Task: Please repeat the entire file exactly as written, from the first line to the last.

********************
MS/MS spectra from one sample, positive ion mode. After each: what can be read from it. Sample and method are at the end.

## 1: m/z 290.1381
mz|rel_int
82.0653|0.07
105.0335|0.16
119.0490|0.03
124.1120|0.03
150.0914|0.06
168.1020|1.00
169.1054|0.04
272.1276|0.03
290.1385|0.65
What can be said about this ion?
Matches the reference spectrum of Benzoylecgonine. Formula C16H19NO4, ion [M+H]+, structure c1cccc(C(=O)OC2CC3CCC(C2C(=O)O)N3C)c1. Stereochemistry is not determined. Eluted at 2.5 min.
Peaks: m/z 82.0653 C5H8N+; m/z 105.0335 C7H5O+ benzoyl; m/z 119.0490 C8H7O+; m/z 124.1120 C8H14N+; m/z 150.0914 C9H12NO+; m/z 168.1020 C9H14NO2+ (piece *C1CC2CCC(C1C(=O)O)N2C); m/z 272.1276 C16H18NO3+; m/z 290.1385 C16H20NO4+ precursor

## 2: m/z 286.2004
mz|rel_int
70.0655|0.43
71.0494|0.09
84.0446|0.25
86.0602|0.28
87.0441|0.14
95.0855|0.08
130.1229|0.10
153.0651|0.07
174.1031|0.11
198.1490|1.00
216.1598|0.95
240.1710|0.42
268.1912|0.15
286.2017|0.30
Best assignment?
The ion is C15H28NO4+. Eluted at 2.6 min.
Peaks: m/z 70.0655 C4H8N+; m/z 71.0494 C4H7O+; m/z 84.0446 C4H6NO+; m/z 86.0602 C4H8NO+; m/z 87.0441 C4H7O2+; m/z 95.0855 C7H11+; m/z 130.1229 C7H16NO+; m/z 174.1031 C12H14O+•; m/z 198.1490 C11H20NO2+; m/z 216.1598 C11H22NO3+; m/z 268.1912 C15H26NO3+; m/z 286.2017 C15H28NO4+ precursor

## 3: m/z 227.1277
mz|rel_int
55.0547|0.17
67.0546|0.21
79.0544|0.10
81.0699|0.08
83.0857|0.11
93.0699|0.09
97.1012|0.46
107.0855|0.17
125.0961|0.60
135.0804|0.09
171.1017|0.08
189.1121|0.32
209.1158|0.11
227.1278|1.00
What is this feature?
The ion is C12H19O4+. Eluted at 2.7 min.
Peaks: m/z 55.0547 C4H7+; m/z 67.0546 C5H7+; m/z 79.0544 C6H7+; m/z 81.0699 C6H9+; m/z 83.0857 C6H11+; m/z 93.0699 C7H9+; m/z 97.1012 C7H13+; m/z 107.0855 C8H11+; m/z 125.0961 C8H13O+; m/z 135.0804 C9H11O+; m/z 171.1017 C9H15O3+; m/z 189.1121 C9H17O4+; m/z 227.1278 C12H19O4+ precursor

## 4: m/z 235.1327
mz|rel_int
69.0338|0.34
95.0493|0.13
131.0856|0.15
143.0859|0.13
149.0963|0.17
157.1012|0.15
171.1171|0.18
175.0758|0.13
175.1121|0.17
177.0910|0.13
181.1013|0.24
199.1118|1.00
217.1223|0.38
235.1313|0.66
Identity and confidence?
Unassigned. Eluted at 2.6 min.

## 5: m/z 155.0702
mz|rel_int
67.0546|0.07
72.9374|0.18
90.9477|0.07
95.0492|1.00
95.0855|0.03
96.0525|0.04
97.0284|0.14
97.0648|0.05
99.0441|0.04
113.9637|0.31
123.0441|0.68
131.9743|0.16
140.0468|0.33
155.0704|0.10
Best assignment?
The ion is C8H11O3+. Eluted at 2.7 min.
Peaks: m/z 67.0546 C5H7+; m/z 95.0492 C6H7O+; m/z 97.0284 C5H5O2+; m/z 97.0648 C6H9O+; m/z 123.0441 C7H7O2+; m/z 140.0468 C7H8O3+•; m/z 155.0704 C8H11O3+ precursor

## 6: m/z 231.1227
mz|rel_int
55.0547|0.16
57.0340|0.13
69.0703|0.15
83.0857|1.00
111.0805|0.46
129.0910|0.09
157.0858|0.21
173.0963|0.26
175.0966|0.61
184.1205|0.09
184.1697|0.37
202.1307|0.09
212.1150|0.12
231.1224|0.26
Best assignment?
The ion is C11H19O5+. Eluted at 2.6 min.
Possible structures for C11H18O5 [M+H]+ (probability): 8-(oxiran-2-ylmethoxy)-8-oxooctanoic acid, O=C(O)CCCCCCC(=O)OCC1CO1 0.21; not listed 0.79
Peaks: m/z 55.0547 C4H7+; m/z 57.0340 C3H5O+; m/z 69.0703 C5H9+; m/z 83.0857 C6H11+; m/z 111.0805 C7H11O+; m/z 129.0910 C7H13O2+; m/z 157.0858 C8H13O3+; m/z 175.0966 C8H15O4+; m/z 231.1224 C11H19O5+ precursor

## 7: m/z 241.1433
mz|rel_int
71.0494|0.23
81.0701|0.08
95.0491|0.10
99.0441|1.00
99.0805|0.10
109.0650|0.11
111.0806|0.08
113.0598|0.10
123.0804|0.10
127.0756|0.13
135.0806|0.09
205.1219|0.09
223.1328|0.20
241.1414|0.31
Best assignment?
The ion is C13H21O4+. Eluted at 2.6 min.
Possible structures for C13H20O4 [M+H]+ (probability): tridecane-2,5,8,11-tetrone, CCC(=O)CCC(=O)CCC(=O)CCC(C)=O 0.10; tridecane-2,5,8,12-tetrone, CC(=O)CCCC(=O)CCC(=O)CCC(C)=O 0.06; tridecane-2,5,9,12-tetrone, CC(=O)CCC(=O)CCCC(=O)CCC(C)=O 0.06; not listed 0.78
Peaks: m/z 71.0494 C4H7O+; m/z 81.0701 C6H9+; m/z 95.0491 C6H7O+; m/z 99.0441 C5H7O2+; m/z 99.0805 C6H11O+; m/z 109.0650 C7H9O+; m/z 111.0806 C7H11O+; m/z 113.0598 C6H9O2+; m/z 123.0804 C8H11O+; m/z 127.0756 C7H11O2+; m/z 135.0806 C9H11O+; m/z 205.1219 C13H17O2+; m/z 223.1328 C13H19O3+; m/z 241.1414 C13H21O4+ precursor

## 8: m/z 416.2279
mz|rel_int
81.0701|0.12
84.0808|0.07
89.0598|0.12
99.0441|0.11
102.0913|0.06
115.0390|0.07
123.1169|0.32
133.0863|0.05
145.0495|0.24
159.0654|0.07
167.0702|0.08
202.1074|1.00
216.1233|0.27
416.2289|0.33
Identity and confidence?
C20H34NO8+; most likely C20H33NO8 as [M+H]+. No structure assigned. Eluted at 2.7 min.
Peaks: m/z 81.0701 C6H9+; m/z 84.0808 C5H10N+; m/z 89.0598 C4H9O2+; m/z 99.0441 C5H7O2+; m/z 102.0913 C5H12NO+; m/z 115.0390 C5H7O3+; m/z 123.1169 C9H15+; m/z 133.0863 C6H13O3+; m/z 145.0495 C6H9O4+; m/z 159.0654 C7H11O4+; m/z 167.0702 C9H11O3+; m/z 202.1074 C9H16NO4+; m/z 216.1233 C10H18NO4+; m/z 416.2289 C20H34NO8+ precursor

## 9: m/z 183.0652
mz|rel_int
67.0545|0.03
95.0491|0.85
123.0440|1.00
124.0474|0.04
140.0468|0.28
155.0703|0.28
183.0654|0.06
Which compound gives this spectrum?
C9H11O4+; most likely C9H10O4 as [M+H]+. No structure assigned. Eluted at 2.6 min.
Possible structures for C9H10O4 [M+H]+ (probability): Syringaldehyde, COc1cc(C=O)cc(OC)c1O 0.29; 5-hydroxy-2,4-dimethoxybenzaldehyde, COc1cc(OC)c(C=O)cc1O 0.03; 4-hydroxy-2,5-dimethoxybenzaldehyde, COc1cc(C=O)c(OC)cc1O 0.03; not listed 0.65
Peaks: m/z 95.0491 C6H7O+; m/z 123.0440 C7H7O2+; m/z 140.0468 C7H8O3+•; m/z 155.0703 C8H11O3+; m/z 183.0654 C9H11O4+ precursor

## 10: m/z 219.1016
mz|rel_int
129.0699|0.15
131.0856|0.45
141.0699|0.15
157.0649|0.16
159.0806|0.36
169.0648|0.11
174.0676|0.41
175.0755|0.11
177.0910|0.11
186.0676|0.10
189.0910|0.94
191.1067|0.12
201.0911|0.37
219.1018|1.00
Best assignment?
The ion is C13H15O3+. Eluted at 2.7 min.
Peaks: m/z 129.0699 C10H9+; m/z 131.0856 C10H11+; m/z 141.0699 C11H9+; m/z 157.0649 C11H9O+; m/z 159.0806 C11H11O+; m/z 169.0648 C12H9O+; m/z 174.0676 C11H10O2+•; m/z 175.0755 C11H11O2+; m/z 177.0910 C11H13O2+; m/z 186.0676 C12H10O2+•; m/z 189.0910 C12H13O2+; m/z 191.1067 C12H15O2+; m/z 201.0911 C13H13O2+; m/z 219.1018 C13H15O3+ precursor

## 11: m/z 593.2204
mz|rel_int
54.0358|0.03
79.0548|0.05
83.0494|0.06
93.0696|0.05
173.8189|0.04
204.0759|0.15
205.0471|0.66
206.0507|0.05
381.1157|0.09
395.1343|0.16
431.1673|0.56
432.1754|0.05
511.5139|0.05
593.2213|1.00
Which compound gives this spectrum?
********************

MS/MS spectra from one sample, positive ion mode. After each: what can be read from it. Sample and method are at the end.

## 1: m/z 290.1381
mz|rel_int
82.0653|0.07
105.0335|0.16
119.0490|0.03
124.1120|0.03
150.0914|0.06
168.1020|1.00
169.1054|0.04
272.1276|0.03
290.1385|0.65
What can be said about this ion?
Matches the reference spectrum of Benzoylecgonine. Formula C16H19NO4, ion [M+H]+, structure c1cccc(C(=O)OC2CC3CCC(C2C(=O)O)N3C)c1. Stereochemistry is not determined. Eluted at 2.5 min.
Peaks: m/z 82.0653 C5H8N+; m/z 105.0335 C7H5O+ benzoyl; m/z 119.0490 C8H7O+; m/z 124.1120 C8H14N+; m/z 150.0914 C9H12NO+; m/z 168.1020 C9H14NO2+ (piece *C1CC2CCC(C1C(=O)O)N2C); m/z 272.1276 C16H18NO3+; m/z 290.1385 C16H20NO4+ precursor

## 2: m/z 286.2004
mz|rel_int
70.0655|0.43
71.0494|0.09
84.0446|0.25
86.0602|0.28
87.0441|0.14
95.0855|0.08
130.1229|0.10
153.0651|0.07
174.1031|0.11
198.1490|1.00
216.1598|0.95
240.1710|0.42
268.1912|0.15
286.2017|0.30
Best assignment?
The ion is C15H28NO4+. Eluted at 2.6 min.
Peaks: m/z 70.0655 C4H8N+; m/z 71.0494 C4H7O+; m/z 84.0446 C4H6NO+; m/z 86.0602 C4H8NO+; m/z 87.0441 C4H7O2+; m/z 95.0855 C7H11+; m/z 130.1229 C7H16NO+; m/z 174.1031 C12H14O+•; m/z 198.1490 C11H20NO2+; m/z 216.1598 C11H22NO3+; m/z 268.1912 C15H26NO3+; m/z 286.2017 C15H28NO4+ precursor

## 3: m/z 227.1277
mz|rel_int
55.0547|0.17
67.0546|0.21
79.0544|0.10
81.0699|0.08
83.0857|0.11
93.0699|0.09
97.1012|0.46
107.0855|0.17
125.0961|0.60
135.0804|0.09
171.1017|0.08
189.1121|0.32
209.1158|0.11
227.1278|1.00
What is this feature?
The ion is C12H19O4+. Eluted at 2.7 min.
Peaks: m/z 55.0547 C4H7+; m/z 67.0546 C5H7+; m/z 79.0544 C6H7+; m/z 81.0699 C6H9+; m/z 83.0857 C6H11+; m/z 93.0699 C7H9+; m/z 97.1012 C7H13+; m/z 107.0855 C8H11+; m/z 125.0961 C8H13O+; m/z 135.0804 C9H11O+; m/z 171.1017 C9H15O3+; m/z 189.1121 C9H17O4+; m/z 227.1278 C12H19O4+ precursor

## 4: m/z 235.1327
mz|rel_int
69.0338|0.34
95.0493|0.13
131.0856|0.15
143.0859|0.13
149.0963|0.17
157.1012|0.15
171.1171|0.18
175.0758|0.13
175.1121|0.17
177.0910|0.13
181.1013|0.24
199.1118|1.00
217.1223|0.38
235.1313|0.66
Identity and confidence?
Unassigned. Eluted at 2.6 min.

## 5: m/z 155.0702
mz|rel_int
67.0546|0.07
72.9374|0.18
90.9477|0.07
95.0492|1.00
95.0855|0.03
96.0525|0.04
97.0284|0.14
97.0648|0.05
99.0441|0.04
113.9637|0.31
123.0441|0.68
131.9743|0.16
140.0468|0.33
155.0704|0.10
Best assignment?
The ion is C8H11O3+. Eluted at 2.7 min.
Peaks: m/z 67.0546 C5H7+; m/z 95.0492 C6H7O+; m/z 97.0284 C5H5O2+; m/z 97.0648 C6H9O+; m/z 123.0441 C7H7O2+; m/z 140.0468 C7H8O3+•; m/z 155.0704 C8H11O3+ precursor

## 6: m/z 231.1227
mz|rel_int
55.0547|0.16
57.0340|0.13
69.0703|0.15
83.0857|1.00
111.0805|0.46
129.0910|0.09
157.0858|0.21
173.0963|0.26
175.0966|0.61
184.1205|0.09
184.1697|0.37
202.1307|0.09
212.1150|0.12
231.1224|0.26
Best assignment?
The ion is C11H19O5+. Eluted at 2.6 min.
Possible structures for C11H18O5 [M+H]+ (probability): 8-(oxiran-2-ylmethoxy)-8-oxooctanoic acid, O=C(O)CCCCCCC(=O)OCC1CO1 0.21; not listed 0.79
Peaks: m/z 55.0547 C4H7+; m/z 57.0340 C3H5O+; m/z 69.0703 C5H9+; m/z 83.0857 C6H11+; m/z 111.0805 C7H11O+; m/z 129.0910 C7H13O2+; m/z 157.0858 C8H13O3+; m/z 175.0966 C8H15O4+; m/z 231.1224 C11H19O5+ precursor

## 7: m/z 241.1433
mz|rel_int
71.0494|0.23
81.0701|0.08
95.0491|0.10
99.0441|1.00
99.0805|0.10
109.0650|0.11
111.0806|0.08
113.0598|0.10
123.0804|0.10
127.0756|0.13
135.0806|0.09
205.1219|0.09
223.1328|0.20
241.1414|0.31
Best assignment?
The ion is C13H21O4+. Eluted at 2.6 min.
Possible structures for C13H20O4 [M+H]+ (probability): tridecane-2,5,8,11-tetrone, CCC(=O)CCC(=O)CCC(=O)CCC(C)=O 0.10; tridecane-2,5,8,12-tetrone, CC(=O)CCCC(=O)CCC(=O)CCC(C)=O 0.06; tridecane-2,5,9,12-tetrone, CC(=O)CCC(=O)CCCC(=O)CCC(C)=O 0.06; not listed 0.78
Peaks: m/z 71.0494 C4H7O+; m/z 81.0701 C6H9+; m/z 95.0491 C6H7O+; m/z 99.0441 C5H7O2+; m/z 99.0805 C6H11O+; m/z 109.0650 C7H9O+; m/z 111.0806 C7H11O+; m/z 113.0598 C6H9O2+; m/z 123.0804 C8H11O+; m/z 127.0756 C7H11O2+; m/z 135.0806 C9H11O+; m/z 205.1219 C13H17O2+; m/z 223.1328 C13H19O3+; m/z 241.1414 C13H21O4+ precursor

## 8: m/z 416.2279
mz|rel_int
81.0701|0.12
84.0808|0.07
89.0598|0.12
99.0441|0.11
102.0913|0.06
115.0390|0.07
123.1169|0.32
133.0863|0.05
145.0495|0.24
159.0654|0.07
167.0702|0.08
202.1074|1.00
216.1233|0.27
416.2289|0.33
Identity and confidence?
C20H34NO8+; most likely C20H33NO8 as [M+H]+. No structure assigned. Eluted at 2.7 min.
Peaks: m/z 81.0701 C6H9+; m/z 84.0808 C5H10N+; m/z 89.0598 C4H9O2+; m/z 99.0441 C5H7O2+; m/z 102.0913 C5H12NO+; m/z 115.0390 C5H7O3+; m/z 123.1169 C9H15+; m/z 133.0863 C6H13O3+; m/z 145.0495 C6H9O4+; m/z 159.0654 C7H11O4+; m/z 167.0702 C9H11O3+; m/z 202.1074 C9H16NO4+; m/z 216.1233 C10H18NO4+; m/z 416.2289 C20H34NO8+ precursor

## 9: m/z 183.0652
mz|rel_int
67.0545|0.03
95.0491|0.85
123.0440|1.00
124.0474|0.04
140.0468|0.28
155.0703|0.28
183.0654|0.06
Which compound gives this spectrum?
C9H11O4+; most likely C9H10O4 as [M+H]+. No structure assigned. Eluted at 2.6 min.
Possible structures for C9H10O4 [M+H]+ (probability): Syringaldehyde, COc1cc(C=O)cc(OC)c1O 0.29; 5-hydroxy-2,4-dimethoxybenzaldehyde, COc1cc(OC)c(C=O)cc1O 0.03; 4-hydroxy-2,5-dimethoxybenzaldehyde, COc1cc(C=O)c(OC)cc1O 0.03; not listed 0.65
Peaks: m/z 95.0491 C6H7O+; m/z 123.0440 C7H7O2+; m/z 140.0468 C7H8O3+•; m/z 155.0703 C8H11O3+; m/z 183.0654 C9H11O4+ precursor

## 10: m/z 219.1016
mz|rel_int
129.0699|0.15
131.0856|0.45
141.0699|0.15
157.0649|0.16
159.0806|0.36
169.0648|0.11
174.0676|0.41
175.0755|0.11
177.0910|0.11
186.0676|0.10
189.0910|0.94
191.1067|0.12
201.0911|0.37
219.1018|1.00
Best assignment?
The ion is C13H15O3+. Eluted at 2.7 min.
Peaks: m/z 129.0699 C10H9+; m/z 131.0856 C10H11+; m/z 141.0699 C11H9+; m/z 157.0649 C11H9O+; m/z 159.0806 C11H11O+; m/z 169.0648 C12H9O+; m/z 174.0676 C11H10O2+•; m/z 175.0755 C11H11O2+; m/z 177.0910 C11H13O2+; m/z 186.0676 C12H10O2+•; m/z 189.0910 C12H13O2+; m/z 191.1067 C12H15O2+; m/z 201.0911 C13H13O2+; m/z 219.1018 C13H15O3+ precursor

## 11: m/z 593.2204
mz|rel_int
54.0358|0.03
79.0548|0.05
83.0494|0.06
93.0696|0.05
173.8189|0.04
204.0759|0.15
205.0471|0.66
206.0507|0.05
381.1157|0.09
395.1343|0.16
431.1673|0.56
432.1754|0.05
511.5139|0.05
593.2213|1.00
Which compound gives this spectrum?